pytest-watch a zero-config CLI tool that runs pytest, and re-runs it when a file in your project changes. It beeps on failures and can run arbitrary commands on each passing and failing test run.
Whether or not you use the test-driven development method, running tests
continuously is far more productive than waiting until you're finished
programming to test your code. Additionally, manually running
time you want to see if any tests were broken has more wait-time and cognitive
overhead than merely listening for a notification. This could be a crucial
difference when debugging a complex problem or on a tight deadline.
$ pip install pytest-watch
$ cd myproject $ ptw * Watching /path/to/myproject
Note: It can also be run using its full name
Now develop normally and check the terminal every now and then to see if any tests are broken. Alternatively, pytest-watch can notify you when tests pass or fail:
$ ptw --onpass "say passed" --onfail "say failed"
$ ptw --onpass "growlnotify -m \"All tests passed!\"" \ --onfail "growlnotify -m \"Tests failed\""
> ptw --onfail flash
using Console Flash
You can also run a command before the tests run, e.g. seeding your test database:
$ ptw --beforerun init_db.py
Or after they finish, e.g. deleting a sqlite file. Note that this script receives
the exit code of
pytest as an argument.
$ ptw --afterrun cleanup_db.py
You can also use a custom runner script for full
$ ptw --runner "python custom_pytest_runner.py"
Here's an minimal runner script that runs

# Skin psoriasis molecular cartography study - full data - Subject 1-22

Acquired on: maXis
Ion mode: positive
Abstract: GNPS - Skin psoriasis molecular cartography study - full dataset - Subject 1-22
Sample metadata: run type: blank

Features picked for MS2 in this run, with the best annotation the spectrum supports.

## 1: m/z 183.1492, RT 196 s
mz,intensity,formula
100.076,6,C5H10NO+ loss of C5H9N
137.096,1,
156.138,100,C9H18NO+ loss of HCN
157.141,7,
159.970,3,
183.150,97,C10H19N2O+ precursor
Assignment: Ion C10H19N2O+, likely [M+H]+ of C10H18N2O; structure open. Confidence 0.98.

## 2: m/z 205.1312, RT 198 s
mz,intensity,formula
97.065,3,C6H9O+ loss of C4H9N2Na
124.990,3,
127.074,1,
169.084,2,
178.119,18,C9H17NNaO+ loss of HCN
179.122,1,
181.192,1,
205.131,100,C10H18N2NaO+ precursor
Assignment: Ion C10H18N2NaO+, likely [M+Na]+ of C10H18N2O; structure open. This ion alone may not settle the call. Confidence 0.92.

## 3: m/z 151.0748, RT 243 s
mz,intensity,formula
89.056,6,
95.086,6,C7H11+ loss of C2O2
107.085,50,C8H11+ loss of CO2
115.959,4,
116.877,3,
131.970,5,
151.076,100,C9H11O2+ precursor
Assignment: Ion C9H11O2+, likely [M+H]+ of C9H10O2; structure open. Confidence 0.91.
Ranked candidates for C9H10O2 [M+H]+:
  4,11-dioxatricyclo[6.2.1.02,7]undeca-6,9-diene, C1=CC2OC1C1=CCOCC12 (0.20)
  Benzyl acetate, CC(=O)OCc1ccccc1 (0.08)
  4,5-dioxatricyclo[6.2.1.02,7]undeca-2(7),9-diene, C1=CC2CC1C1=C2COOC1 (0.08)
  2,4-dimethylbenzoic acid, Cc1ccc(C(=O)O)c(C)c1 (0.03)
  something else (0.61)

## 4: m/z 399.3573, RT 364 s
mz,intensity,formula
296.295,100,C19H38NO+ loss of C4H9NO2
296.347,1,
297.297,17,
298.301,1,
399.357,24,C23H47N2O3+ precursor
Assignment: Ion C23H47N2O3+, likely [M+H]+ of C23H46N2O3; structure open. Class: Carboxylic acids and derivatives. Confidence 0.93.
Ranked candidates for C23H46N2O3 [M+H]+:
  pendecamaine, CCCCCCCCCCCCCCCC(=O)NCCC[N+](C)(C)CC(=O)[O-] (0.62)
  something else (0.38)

pytest and prints its exit code:
# custom_pytest_runner.py import sys import pytest print('pytest exited with code:', pytest.main(sys.argv[1:]))
Need to exclude directories from being observed or collected for tests?
$ ptw --ignore ./deep-directory --ignore ./integration_tests
See the full list of options:
$ ptw --help Usage: ptw [options] [--ignore <dir>...] [<directory>...] [-- <pytest-args>...] Options: --ignore <dir> Ignore directory from being watched and during collection (multi-allowed). --ext <exts> Comma-separated list of file extensions that can trigger a new test run when changed (default: .py). Use --ext=* to allow any file (including .pyc). --config <file> Load configuration from `file` instead of trying to locate one of the implicit configuration files. -c --clear Clear the screen before each run. -n --nobeep Do not beep on failure. -w --wait Waits for all tests to complete before re-running. Otherwise, tests are interrupted on filesystem events. --beforerun <cmd> Run arbitrary command before tests are run. --afterrun <cmd> Run arbitrary command on completion or interruption. The exit code of "pytest" is passed as an argument. --onpass <cmd> Run arbitrary command on pass. --onfail <cmd> Run arbitrary command on failure. --onexit <cmd> Run arbitrary command when exiting pytest-watch. --runner <cmd> Run a custom command instead of "pytest". --pdb Start the interactive Python debugger on errors. This also enables --wait to prevent pdb interruption. --spool <delay> Re-run after a delay (in milliseconds), allowing for more file system events to queue up (default: 200 ms). -p --poll Use polling instead of OS events (useful in VMs). -v --verbose Increase verbosity of the output. -q --quiet Decrease verbosity of the output (precedence over -v). -V --version Print version and exit. -h --help Print help and exit.
CLI options can be added to a
[pytest-watch] section in your
pytest.ini file to persist them in your project. For example:
# pytest.ini [pytest] addopts = --maxfail=2 [pytest-watch] ignore = ./integration-tests nobeep = True
-f) option (and distributed testing options). This instead re-runs only those tests which have failed until you make them pass. This can be a speed advantage when trying to get all tests passing, but leaves out the discovery of new failures until then. It also drops the colors outputted by pytest, whereas pytest-watch doesn't.
If you want to edit the README, be sure to make your changes to
run the following to regenerate the
$ pandoc -t rst -o README.rst README.md
If your PR has been waiting a while, feel free to ping me on Twitter.